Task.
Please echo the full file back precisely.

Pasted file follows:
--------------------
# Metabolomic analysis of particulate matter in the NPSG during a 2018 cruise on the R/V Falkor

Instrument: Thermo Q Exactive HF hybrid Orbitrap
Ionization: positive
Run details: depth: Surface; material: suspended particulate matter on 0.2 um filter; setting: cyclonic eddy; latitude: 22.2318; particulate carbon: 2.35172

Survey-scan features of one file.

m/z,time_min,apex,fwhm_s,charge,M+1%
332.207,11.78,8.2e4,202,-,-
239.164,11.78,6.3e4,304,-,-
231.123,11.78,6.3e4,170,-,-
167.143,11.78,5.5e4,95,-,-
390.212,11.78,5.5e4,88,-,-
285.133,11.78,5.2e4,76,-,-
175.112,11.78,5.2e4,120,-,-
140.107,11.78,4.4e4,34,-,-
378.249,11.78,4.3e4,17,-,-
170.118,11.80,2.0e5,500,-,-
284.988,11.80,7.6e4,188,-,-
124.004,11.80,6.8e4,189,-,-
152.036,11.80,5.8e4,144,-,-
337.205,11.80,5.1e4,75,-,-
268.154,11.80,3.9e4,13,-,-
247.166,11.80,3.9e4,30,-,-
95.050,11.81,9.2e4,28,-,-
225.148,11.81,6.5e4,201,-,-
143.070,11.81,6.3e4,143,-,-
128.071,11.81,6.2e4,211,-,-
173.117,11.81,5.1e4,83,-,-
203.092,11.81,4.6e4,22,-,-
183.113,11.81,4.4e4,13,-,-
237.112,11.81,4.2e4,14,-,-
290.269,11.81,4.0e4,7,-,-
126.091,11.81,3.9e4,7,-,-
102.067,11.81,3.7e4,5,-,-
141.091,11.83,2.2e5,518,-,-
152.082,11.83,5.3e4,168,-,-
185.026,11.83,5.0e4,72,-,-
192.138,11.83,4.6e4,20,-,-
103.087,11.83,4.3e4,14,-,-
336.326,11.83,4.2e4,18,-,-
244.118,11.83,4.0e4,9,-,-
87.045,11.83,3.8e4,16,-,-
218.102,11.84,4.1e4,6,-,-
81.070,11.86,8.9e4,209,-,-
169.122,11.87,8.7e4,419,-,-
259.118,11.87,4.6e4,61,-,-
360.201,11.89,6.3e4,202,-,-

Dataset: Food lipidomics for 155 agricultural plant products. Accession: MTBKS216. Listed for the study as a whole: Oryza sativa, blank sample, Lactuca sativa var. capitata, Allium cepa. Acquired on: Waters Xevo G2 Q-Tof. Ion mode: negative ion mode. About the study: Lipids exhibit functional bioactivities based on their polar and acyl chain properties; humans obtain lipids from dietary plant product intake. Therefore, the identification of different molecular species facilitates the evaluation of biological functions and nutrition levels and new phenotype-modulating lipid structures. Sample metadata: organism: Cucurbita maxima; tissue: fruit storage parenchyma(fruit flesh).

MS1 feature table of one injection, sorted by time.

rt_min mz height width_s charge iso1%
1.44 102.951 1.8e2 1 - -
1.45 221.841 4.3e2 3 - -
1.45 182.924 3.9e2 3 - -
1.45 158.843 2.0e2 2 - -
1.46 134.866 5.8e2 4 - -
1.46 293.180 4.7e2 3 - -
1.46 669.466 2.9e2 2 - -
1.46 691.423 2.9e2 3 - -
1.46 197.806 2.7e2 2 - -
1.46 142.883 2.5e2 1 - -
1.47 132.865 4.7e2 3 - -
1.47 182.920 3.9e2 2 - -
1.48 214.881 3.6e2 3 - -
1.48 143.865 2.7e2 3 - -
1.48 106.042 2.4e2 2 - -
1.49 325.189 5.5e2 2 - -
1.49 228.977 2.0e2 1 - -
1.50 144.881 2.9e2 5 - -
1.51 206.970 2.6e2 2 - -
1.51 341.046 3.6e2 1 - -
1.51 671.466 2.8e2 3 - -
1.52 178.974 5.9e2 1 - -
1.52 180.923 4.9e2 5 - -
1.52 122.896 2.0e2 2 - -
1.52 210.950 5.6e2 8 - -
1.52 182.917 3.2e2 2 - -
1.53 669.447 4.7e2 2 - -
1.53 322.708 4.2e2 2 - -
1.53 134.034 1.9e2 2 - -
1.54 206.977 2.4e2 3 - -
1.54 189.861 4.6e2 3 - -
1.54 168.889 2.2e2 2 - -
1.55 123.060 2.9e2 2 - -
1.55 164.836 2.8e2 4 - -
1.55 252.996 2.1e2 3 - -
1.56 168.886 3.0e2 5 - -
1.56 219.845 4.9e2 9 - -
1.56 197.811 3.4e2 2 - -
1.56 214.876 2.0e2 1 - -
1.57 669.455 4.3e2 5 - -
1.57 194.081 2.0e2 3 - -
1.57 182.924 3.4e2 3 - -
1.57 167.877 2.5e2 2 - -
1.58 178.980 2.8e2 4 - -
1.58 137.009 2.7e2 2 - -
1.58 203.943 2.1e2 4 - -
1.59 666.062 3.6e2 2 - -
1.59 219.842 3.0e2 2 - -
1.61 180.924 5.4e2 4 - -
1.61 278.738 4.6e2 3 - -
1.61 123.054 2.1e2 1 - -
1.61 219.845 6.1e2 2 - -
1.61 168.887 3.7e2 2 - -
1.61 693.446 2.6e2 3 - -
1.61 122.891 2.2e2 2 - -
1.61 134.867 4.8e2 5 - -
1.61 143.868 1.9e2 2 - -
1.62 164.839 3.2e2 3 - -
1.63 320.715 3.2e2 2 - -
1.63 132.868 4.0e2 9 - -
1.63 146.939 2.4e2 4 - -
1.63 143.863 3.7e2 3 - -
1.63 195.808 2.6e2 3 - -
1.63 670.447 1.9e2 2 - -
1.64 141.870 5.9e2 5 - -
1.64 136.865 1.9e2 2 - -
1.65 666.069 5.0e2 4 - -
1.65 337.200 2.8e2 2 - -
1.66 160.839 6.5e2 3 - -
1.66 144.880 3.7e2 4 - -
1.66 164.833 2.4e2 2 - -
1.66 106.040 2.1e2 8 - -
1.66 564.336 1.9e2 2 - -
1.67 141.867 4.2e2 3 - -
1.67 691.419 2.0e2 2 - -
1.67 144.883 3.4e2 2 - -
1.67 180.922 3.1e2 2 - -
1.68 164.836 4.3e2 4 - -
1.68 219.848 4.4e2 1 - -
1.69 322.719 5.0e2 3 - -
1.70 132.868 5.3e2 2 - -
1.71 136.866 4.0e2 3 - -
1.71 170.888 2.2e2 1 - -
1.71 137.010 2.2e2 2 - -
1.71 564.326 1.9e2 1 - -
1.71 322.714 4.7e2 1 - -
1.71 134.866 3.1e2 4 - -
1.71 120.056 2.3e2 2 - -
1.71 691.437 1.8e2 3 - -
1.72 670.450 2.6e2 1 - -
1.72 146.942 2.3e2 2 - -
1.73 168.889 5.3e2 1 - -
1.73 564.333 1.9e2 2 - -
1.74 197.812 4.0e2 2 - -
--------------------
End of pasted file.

# Metabolomic analysis of particulate matter in the NPSG during a 2018 cruise on the R/V Falkor

Instrument: Thermo Q Exactive HF hybrid Orbitrap
Ionization: positive
Run details: depth: Surface; material: suspended particulate matter on 0.2 um filter; setting: cyclonic eddy; latitude: 22.2318; particulate carbon: 2.35172

Survey-scan features of one file.

m/z,time_min,apex,fwhm_s,charge,M+1%
332.207,11.78,8.2e4,202,-,-
239.164,11.78,6.3e4,304,-,-
231.123,11.78,6.3e4,170,-,-
167.143,11.78,5.5e4,95,-,-
390.212,11.78,5.5e4,88,-,-
285.133,11.78,5.2e4,76,-,-
175.112,11.78,5.2e4,120,-,-
140.107,11.78,4.4e4,34,-,-
378.249,11.78,4.3e4,17,-,-
170.118,11.80,2.0e5,500,-,-
284.988,11.80,7.6e4,188,-,-
124.004,11.80,6.8e4,189,-,-
152.036,11.80,5.8e4,144,-,-
337.205,11.80,5.1e4,75,-,-
268.154,11.80,3.9e4,13,-,-
247.166,11.80,3.9e4,30,-,-
95.050,11.81,9.2e4,28,-,-
225.148,11.81,6.5e4,201,-,-
143.070,11.81,6.3e4,143,-,-
128.071,11.81,6.2e4,211,-,-
173.117,11.81,5.1e4,83,-,-
203.092,11.81,4.6e4,22,-,-
183.113,11.81,4.4e4,13,-,-
237.112,11.81,4.2e4,14,-,-
290.269,11.81,4.0e4,7,-,-
126.091,11.81,3.9e4,7,-,-
102.067,11.81,3.7e4,5,-,-
141.091,11.83,2.2e5,518,-,-
152.082,11.83,5.3e4,168,-,-
185.026,11.83,5.0e4,72,-,-
192.138,11.83,4.6e4,20,-,-
103.087,11.83,4.3e4,14,-,-
336.326,11.83,4.2e4,18,-,-
244.118,11.83,4.0e4,9,-,-
87.045,11.83,3.8e4,16,-,-
218.102,11.84,4.1e4,6,-,-
81.070,11.86,8.9e4,209,-,-
169.122,11.87,8.7e4,419,-,-
259.118,11.87,4.6e4,61,-,-
360.201,11.89,6.3e4,202,-,-

Dataset: Food lipidomics for 155 agricultural plant products. Accession: MTBKS216. Listed for the study as a whole: Oryza sativa, blank sample, Lactuca sativa var. capitata, Allium cepa. Acquired on: Waters Xevo G2 Q-Tof. Ion mode: negative ion mode. About the study: Lipids exhibit functional bioactivities based on their polar and acyl chain properties; humans obtain lipids from dietary plant product intake. Therefore, the identification of different molecular species facilitates the evaluation of biological functions and nutrition levels and new phenotype-modulating lipid structures. Sample metadata: organism: Cucurbita maxima; tissue: fruit storage parenchyma(fruit flesh).

MS1 feature table of one injection, sorted by time.

rt_min mz height width_s charge iso1%
1.44 102.951 1.8e2 1 - -
1.45 221.841 4.3e2 3 - -
1.45 182.924 3.9e2 3 - -
1.45 158.843 2.0e2 2 - -
1.46 134.866 5.8e2 4 - -
1.46 293.180 4.7e2 3 - -
1.46 669.466 2.9e2 2 - -
1.46 691.423 2.9e2 3 - -
1.46 197.806 2.7e2 2 - -
1.46 142.883 2.5e2 1 - -
1.47 132.865 4.7e2 3 - -
1.47 182.920 3.9e2 2 - -
1.48 214.881 3.6e2 3 - -
1.48 143.865 2.7e2 3 - -
1.48 106.042 2.4e2 2 - -
1.49 325.189 5.5e2 2 - -
1.49 228.977 2.0e2 1 - -
1.50 144.881 2.9e2 5 - -
1.51 206.970 2.6e2 2 - -
1.51 341.046 3.6e2 1 - -
1.51 671.466 2.8e2 3 - -
1.52 178.974 5.9e2 1 - -
1.52 180.923 4.9e2 5 - -
1.52 122.896 2.0e2 2 - -
1.52 210.950 5.6e2 8 - -
1.52 182.917 3.2e2 2 - -
1.53 669.447 4.7e2 2 - -
1.53 322.708 4.2e2 2 - -
1.53 134.034 1.9e2 2 - -
1.54 206.977 2.4e2 3 - -
1.54 189.861 4.6e2 3 - -
1.54 168.889 2.2e2 2 - -
1.55 123.060 2.9e2 2 - -
1.55 164.836 2.8e2 4 - -
1.55 252.996 2.1e2 3 - -
1.56 168.886 3.0e2 5 - -
1.56 219.845 4.9e2 9 - -
1.56 197.811 3.4e2 2 - -
1.56 214.876 2.0e2 1 - -
1.57 669.455 4.3e2 5 - -
1.57 194.081 2.0e2 3 - -
1.57 182.924 3.4e2 3 - -
1.57 167.877 2.5e2 2 - -
1.58 178.980 2.8e2 4 - -
1.58 137.009 2.7e2 2 - -
1.58 203.943 2.1e2 4 - -
1.59 666.062 3.6e2 2 - -
1.59 219.842 3.0e2 2 - -
1.61 180.924 5.4e2 4 - -
1.61 278.738 4.6e2 3 - -
1.61 123.054 2.1e2 1 - -
1.61 219.845 6.1e2 2 - -
1.61 168.887 3.7e2 2 - -
1.61 693.446 2.6e2 3 - -
1.61 122.891 2.2e2 2 - -
1.61 134.867 4.8e2 5 - -
1.61 143.868 1.9e2 2 - -
1.62 164.839 3.2e2 3 - -
1.63 320.715 3.2e2 2 - -
1.63 132.868 4.0e2 9 - -
1.63 146.939 2.4e2 4 - -
1.63 143.863 3.7e2 3 - -
1.63 195.808 2.6e2 3 - -
1.63 670.447 1.9e2 2 - -
1.64 141.870 5.9e2 5 - -
1.64 136.865 1.9e2 2 - -
1.65 666.069 5.0e2 4 - -
1.65 337.200 2.8e2 2 - -
1.66 160.839 6.5e2 3 - -
1.66 144.880 3.7e2 4 - -
1.66 164.833 2.4e2 2 - -
1.66 106.040 2.1e2 8 - -
1.66 564.336 1.9e2 2 - -
1.67 141.867 4.2e2 3 - -
1.67 691.419 2.0e2 2 - -
1.67 144.883 3.4e2 2 - -
1.67 180.922 3.1e2 2 - -
1.68 164.836 4.3e2 4 - -
1.68 219.848 4.4e2 1 - -
1.69 322.719 5.0e2 3 - -
1.70 132.868 5.3e2 2 - -
1.71 136.866 4.0e2 3 - -
1.71 170.888 2.2e2 1 - -
1.71 137.010 2.2e2 2 - -
1.71 564.326 1.9e2 1 - -
1.71 322.714 4.7e2 1 - -
1.71 134.866 3.1e2 4 - -
1.71 120.056 2.3e2 2 - -
1.71 691.437 1.8e2 3 - -
1.72 670.450 2.6e2 1 - -
1.72 146.942 2.3e2 2 - -
1.73 168.889 5.3e2 1 - -
1.73 564.333 1.9e2 2 - -
1.74 197.812 4.0e2 2 - -